Independent Games Festival Entrants from Miami University 2011-2012

Here is a collection of IGF entrants from Miami University in 2011 and 2012. In keeping with the idea of...

Here is a collection of IGF entrants from Miami University in 2011 and 2012. In keeping with the idea of truly independent game design, all but one of these games was designed and developed by a single person.
Student Games:

Zombie Racing:

Zombie Racing from Miami University Armstrong Institute for Interactive Media Studies

Zombie Racing is a Miami University Student designed game by Jacob Berding. The game was developed by Operation Video Game and is a brother to Horse Owner. The game allows you to own a zombie. You can train and feed your zombie before the big race, where you compete with 5 other zombies for track domination. Give your Zombie a name, number and choose its zombie type. Train in 3 mini games for skill points that improve your zombies speed, acceleration, and stamina. There are 16 tracks that have 3 different themes and 4 different lengths to create endless play. Race between your classes, or on your way into work. All the races last less than a minute!!!

Sol is a visual experience that goes along with your music. Learn how to control each “sol” and how it interacts with its environment. The more successful you are, the more vibrant the game becomes. Use the built in music of C418 or play your own! Create a visual experience that is uniquely your own.

Doodle Dude:
Doodle Dood Miami University GameDoodle your path through pages and pages of notes while avoiding whiteout adversaries in this 2D platform game. Use the drawing power of Zen the Pen to create the platforms needed for Dood to run and jump his way through the game. Control and balance the abilities of both Zen and Dood as you explore your paper world. Doodle Dood’s unique design allows players to create their own ways through each level. Collect extra ink to ensure near limitless doodling or conserve your ink as you go straight for the finish, the choice is yours.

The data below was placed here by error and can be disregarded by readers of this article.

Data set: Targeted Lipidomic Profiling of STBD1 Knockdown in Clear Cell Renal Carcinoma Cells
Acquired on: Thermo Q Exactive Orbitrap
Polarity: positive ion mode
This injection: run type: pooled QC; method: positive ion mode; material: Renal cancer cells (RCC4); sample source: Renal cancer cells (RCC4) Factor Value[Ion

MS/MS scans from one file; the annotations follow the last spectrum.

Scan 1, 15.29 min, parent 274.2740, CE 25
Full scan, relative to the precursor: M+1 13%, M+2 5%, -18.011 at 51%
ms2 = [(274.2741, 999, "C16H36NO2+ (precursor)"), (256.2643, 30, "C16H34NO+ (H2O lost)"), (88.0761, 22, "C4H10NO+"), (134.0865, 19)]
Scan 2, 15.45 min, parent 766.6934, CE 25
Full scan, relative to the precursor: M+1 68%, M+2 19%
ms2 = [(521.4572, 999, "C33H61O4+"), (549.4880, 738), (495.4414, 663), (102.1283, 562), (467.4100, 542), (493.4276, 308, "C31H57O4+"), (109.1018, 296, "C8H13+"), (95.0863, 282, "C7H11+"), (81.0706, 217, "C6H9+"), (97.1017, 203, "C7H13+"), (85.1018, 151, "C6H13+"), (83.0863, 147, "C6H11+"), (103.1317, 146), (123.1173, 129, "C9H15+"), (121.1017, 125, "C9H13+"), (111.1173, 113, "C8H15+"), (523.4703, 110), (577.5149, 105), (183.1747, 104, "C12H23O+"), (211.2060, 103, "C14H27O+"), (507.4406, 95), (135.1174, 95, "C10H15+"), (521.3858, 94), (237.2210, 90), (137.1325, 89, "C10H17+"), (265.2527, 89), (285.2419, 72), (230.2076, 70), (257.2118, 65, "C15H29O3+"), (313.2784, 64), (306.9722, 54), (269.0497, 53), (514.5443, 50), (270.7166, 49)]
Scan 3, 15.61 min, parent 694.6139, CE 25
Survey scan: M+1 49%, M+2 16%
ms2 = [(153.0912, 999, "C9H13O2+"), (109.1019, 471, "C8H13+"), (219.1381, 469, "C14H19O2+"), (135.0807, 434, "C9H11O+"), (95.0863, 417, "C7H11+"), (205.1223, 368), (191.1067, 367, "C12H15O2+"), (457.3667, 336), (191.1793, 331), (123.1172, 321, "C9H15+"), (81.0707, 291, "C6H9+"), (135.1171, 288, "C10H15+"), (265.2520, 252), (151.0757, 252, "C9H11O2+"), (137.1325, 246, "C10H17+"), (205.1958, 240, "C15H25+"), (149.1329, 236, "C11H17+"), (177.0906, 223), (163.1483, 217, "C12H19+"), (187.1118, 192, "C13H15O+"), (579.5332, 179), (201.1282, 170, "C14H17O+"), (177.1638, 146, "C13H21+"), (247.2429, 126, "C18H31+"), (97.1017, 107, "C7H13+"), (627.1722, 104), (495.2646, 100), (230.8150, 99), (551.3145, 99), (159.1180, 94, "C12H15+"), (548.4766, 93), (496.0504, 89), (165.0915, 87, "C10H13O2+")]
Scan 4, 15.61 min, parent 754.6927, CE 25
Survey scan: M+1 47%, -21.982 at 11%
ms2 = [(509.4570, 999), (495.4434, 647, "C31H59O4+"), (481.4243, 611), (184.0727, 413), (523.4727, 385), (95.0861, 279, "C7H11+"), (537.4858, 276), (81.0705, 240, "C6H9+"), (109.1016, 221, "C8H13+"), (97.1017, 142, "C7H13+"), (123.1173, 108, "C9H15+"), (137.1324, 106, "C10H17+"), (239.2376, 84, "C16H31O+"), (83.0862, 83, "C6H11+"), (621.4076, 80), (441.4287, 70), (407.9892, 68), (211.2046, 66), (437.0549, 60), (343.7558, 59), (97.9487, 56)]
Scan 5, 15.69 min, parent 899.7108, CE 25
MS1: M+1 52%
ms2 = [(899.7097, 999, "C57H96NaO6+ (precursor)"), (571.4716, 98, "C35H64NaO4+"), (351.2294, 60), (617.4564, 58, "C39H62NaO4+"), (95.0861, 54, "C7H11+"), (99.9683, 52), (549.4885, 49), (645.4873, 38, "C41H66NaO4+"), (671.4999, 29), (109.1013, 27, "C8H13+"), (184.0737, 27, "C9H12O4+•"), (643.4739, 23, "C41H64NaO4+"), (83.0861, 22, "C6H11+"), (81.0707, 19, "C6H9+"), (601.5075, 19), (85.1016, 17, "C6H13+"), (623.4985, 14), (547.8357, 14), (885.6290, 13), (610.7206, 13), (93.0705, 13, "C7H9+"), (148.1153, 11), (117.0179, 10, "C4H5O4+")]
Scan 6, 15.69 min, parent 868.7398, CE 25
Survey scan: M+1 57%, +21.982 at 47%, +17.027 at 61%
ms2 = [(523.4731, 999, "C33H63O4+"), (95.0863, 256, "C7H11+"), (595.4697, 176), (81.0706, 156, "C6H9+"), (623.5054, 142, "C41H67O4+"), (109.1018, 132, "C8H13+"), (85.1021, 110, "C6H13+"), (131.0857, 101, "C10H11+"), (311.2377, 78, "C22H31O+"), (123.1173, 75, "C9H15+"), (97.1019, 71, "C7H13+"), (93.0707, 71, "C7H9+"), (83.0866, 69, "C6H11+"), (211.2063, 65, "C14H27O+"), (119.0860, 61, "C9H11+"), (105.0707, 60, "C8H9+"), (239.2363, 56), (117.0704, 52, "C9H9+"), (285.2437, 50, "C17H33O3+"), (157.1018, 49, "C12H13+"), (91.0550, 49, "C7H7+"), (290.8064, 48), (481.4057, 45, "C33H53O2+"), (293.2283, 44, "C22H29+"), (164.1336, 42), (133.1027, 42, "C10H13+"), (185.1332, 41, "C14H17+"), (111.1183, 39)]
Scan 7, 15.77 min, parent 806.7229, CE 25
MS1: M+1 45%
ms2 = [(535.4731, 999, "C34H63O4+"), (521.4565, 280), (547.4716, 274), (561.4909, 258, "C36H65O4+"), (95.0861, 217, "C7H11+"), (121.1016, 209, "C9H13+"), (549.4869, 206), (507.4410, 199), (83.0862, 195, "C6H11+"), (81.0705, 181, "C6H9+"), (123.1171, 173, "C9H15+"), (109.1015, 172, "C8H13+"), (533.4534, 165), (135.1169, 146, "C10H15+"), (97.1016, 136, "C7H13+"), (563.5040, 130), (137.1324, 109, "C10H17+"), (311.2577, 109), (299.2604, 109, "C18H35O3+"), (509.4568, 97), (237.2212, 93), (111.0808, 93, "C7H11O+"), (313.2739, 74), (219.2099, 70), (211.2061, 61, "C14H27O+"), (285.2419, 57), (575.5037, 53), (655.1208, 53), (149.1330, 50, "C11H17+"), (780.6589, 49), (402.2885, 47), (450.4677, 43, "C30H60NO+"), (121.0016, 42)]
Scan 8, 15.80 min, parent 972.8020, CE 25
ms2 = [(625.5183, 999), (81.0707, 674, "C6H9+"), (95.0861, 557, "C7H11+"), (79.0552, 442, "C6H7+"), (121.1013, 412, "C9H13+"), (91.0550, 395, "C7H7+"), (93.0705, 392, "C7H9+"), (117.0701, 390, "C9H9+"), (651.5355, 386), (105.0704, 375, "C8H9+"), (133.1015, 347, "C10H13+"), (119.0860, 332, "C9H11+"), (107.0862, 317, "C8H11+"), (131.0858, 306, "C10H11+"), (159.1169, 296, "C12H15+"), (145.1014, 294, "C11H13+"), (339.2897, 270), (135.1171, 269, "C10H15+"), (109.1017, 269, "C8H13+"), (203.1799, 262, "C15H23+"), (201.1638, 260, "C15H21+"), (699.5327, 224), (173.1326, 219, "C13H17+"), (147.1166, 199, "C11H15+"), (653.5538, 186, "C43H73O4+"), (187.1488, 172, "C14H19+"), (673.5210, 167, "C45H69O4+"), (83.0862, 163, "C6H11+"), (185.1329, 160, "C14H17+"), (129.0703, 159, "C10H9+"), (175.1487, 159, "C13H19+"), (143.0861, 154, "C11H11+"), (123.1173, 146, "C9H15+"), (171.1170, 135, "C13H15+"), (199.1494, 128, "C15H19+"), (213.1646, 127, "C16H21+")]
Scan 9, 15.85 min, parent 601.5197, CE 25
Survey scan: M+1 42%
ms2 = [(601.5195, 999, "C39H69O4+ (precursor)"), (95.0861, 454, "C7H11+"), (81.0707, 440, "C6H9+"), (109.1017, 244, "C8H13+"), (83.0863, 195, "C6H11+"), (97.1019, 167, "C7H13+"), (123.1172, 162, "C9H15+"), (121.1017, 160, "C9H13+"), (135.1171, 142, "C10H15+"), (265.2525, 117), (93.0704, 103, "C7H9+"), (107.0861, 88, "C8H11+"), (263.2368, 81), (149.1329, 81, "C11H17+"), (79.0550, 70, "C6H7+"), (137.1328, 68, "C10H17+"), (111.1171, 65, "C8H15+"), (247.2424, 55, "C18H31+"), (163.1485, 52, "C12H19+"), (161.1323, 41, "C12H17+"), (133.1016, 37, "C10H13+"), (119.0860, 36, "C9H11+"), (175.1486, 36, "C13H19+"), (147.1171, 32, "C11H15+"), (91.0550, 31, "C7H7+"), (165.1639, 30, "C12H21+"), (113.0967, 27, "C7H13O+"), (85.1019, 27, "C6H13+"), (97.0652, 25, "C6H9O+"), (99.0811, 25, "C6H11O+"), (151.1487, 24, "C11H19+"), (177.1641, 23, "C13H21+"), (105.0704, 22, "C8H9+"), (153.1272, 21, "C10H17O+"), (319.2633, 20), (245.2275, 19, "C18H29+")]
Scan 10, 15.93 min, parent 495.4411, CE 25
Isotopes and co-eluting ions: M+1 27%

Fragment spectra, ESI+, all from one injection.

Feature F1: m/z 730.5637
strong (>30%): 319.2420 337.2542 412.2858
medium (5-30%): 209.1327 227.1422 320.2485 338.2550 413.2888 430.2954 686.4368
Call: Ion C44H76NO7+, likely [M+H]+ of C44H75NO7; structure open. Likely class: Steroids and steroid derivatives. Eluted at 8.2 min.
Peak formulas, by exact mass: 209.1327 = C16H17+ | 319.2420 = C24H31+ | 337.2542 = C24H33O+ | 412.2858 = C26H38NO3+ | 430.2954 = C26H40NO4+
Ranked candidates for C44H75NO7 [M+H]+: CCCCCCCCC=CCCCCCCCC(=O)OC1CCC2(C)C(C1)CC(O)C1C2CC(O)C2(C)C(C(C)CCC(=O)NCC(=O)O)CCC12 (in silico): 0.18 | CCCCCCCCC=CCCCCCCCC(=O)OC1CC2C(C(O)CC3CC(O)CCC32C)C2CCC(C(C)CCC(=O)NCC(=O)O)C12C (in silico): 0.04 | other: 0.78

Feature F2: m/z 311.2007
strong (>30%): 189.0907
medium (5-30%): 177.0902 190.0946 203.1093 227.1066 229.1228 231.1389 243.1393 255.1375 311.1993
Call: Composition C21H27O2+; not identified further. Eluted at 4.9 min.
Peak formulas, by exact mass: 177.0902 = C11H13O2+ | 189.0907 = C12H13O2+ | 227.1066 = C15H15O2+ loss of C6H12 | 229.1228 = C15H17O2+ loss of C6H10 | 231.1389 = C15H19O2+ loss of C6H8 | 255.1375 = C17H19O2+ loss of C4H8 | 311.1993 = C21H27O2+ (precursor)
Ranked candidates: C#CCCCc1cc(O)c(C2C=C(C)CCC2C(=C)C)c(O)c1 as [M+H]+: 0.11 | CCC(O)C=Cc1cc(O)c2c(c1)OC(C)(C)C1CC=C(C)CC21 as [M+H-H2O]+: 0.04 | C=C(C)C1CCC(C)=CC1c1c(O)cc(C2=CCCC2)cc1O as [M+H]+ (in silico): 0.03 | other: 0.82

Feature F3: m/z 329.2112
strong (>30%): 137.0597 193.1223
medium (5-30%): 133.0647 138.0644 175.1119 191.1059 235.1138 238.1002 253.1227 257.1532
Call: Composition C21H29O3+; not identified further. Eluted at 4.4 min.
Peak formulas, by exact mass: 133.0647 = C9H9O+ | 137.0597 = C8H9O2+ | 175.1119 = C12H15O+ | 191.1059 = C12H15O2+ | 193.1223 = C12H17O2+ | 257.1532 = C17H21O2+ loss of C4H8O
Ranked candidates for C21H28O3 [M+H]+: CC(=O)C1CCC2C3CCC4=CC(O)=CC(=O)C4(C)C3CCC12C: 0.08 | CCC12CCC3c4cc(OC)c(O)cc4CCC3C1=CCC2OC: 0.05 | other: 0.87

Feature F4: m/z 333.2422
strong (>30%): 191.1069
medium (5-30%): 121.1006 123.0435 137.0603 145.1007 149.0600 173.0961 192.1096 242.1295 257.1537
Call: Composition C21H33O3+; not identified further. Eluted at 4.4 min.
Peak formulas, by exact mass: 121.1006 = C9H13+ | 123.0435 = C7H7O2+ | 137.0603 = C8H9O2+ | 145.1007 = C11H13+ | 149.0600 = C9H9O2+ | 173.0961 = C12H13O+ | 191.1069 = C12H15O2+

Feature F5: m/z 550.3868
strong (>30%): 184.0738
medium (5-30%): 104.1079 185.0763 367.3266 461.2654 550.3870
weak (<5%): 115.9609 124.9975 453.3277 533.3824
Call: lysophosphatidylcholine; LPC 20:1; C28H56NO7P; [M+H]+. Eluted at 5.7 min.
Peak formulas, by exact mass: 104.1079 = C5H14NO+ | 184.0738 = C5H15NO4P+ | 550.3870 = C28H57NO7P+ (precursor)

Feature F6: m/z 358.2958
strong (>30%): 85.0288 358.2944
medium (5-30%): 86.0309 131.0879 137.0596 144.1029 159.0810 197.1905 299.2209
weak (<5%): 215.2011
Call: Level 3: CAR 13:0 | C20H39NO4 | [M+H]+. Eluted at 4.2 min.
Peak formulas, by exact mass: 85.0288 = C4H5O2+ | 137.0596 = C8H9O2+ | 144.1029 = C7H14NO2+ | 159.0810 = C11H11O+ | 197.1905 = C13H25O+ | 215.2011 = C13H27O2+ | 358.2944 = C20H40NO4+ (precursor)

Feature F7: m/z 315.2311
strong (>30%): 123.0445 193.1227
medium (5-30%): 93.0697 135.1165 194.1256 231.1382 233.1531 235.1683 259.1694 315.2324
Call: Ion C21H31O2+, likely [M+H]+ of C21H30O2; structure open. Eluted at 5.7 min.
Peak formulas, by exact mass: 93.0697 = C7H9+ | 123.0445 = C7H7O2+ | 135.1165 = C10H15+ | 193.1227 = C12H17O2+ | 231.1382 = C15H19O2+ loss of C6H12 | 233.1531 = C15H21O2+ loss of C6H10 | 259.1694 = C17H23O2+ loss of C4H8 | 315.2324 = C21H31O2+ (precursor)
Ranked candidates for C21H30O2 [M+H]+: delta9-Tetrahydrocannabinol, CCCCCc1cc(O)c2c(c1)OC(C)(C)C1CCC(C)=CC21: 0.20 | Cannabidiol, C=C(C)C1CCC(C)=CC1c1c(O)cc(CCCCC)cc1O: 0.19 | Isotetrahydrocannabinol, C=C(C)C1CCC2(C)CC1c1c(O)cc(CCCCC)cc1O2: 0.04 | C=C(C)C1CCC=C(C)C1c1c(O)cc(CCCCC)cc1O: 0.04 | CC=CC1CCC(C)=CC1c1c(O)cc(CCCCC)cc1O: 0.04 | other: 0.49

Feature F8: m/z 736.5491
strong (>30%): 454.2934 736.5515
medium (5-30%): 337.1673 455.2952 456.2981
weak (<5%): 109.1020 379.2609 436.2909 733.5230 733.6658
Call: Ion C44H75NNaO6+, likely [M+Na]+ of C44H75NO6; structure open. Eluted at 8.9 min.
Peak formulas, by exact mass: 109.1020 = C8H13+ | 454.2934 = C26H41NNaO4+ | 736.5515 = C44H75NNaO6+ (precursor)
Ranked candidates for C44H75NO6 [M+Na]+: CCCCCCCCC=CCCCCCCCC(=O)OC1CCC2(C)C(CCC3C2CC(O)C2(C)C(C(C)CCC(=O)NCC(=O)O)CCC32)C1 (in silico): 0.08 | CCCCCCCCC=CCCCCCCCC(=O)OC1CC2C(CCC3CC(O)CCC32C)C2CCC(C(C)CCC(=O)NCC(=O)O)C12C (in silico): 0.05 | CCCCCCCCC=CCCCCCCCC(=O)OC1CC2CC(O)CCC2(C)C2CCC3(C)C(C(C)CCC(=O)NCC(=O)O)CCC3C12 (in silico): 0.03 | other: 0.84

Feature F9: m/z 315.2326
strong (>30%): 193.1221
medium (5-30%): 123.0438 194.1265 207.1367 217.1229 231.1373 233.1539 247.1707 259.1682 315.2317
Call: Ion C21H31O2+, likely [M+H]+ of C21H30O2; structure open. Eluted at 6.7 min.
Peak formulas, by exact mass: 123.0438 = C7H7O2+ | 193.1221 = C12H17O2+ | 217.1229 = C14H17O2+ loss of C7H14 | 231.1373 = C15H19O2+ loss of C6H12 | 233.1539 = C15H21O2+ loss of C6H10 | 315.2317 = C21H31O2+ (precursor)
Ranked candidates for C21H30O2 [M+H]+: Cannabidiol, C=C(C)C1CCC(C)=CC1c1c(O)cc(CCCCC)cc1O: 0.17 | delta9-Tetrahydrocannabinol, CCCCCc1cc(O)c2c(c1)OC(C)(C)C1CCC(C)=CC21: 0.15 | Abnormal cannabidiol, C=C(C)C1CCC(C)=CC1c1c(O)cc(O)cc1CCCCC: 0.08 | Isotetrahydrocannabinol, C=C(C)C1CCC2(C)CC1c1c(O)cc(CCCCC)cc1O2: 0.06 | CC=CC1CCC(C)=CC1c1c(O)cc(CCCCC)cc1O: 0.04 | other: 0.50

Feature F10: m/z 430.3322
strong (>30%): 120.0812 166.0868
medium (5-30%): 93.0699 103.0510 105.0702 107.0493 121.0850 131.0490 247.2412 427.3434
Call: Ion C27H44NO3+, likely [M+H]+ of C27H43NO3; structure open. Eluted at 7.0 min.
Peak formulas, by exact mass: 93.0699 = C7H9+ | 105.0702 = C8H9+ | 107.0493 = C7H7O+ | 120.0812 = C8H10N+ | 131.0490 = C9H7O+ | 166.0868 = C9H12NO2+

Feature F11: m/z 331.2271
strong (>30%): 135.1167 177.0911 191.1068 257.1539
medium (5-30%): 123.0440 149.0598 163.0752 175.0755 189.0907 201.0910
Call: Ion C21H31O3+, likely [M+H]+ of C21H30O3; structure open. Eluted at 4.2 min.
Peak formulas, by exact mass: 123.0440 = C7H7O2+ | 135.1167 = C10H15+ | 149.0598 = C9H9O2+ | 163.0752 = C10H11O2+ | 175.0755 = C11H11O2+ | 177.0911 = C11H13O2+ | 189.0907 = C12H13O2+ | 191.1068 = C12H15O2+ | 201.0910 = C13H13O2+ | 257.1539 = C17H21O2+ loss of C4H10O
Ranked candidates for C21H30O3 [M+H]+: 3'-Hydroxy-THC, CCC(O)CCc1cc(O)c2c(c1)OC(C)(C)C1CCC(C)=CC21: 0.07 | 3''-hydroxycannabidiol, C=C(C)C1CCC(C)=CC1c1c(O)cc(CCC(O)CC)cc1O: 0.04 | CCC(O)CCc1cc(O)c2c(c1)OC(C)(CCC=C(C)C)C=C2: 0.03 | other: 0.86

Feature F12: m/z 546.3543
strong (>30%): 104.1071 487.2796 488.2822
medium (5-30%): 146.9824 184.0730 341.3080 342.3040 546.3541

Faculty Games:
All for One:
The game is an action-puzzler, where the player must navigate multiple robots to various exits. Each robot is controlled by the same set of arrow keys or gamepad buttons, so a movement left moves all robots left. The robots begin in synch, but any physical contact throws the robot out of synch. Any time a robot hits a wall or another robot, it becomes damaged. Damage the robot too much and it will be destroyed.
Points are awarded for getting as many robots as possible through exits.
All 4 One is a reflection on the notion of simultaneous benefit, asking the player to think about consequence globally. It about trying to think about simultaneous ramifications.
Critical Gameplay is a collection of “strategically designed” video games. The games in the collection are designed to help reevaluate our perspective on gameplay experiences. As Critical Cartography changes the way we perceive the world, Critical Gameplay seeks to offer alternate perspectives on the way we play.

Critical Gameplay is simply about raising questions that encourage critical reflection on gameplay experiences. A Critical Gameplay game is valued in intellectual profit.

Healer V-Pack:
Instead of shooting characters, players must heal victims of historical massacres. The player can reverse death, by pulling bullets from the victims. The soldiers that committed these massacres are still lurking, so the player must work to keep the recently revived alive. The player can put themselves between the bullet and the target or strategize to reverse the tragedy.

The tutorial, levels 1, 2 and 3 depict the Nanjing Massacre, the largest historical atrocity whose fact and fiction are continuously debated.

This version of the game includes a similarly themed game-toy, called Bang! This mini game allows the player to kill other players, but by killing them the player must endure a long interruptive experience which forces the player to review the fictive history of their victim’s life.

The complete list of games is listed of 2012 entries is listed here:

About admin

Lindsay Grace is a teacher, software developer and designer. He has served industry as an independent consultant, web designer, software developer, entrepreneur, business analyst and writer. Lindsay has a joint position between Miami University’s Armstrong Institute for Interactive Media Studies and the School of Fine Arts. His research areas include human-computer interaction, creative and critical gameplay, and web design. He writes regularly about interactive media design and education.